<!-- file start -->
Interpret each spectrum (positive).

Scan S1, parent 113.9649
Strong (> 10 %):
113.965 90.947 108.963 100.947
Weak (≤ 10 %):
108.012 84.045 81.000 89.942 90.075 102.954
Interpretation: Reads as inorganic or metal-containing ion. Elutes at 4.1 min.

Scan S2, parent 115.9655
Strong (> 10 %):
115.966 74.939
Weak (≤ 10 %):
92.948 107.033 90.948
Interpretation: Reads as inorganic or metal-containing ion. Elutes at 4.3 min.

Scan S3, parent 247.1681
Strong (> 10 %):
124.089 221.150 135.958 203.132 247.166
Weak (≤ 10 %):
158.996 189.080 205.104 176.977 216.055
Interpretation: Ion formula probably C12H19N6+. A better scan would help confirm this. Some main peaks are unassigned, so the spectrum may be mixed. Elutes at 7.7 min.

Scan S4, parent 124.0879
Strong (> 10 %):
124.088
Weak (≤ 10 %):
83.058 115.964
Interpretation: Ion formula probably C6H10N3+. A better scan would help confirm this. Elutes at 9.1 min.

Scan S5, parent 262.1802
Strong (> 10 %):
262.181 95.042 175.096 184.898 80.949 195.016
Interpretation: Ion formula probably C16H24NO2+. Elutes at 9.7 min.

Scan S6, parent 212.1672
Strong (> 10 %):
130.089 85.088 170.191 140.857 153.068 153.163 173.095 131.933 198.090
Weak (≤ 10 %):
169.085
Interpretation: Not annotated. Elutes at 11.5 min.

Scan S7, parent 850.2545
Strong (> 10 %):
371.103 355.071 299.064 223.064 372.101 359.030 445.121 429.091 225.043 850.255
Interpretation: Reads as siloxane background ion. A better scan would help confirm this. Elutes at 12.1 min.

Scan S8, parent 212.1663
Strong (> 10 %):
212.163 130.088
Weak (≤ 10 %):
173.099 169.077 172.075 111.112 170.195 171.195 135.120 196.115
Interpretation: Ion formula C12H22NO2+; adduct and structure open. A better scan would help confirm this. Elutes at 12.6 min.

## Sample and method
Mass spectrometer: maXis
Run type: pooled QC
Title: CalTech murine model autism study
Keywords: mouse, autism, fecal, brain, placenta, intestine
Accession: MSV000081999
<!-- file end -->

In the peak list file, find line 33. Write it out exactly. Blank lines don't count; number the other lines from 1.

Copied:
Weak (≤ 10 %):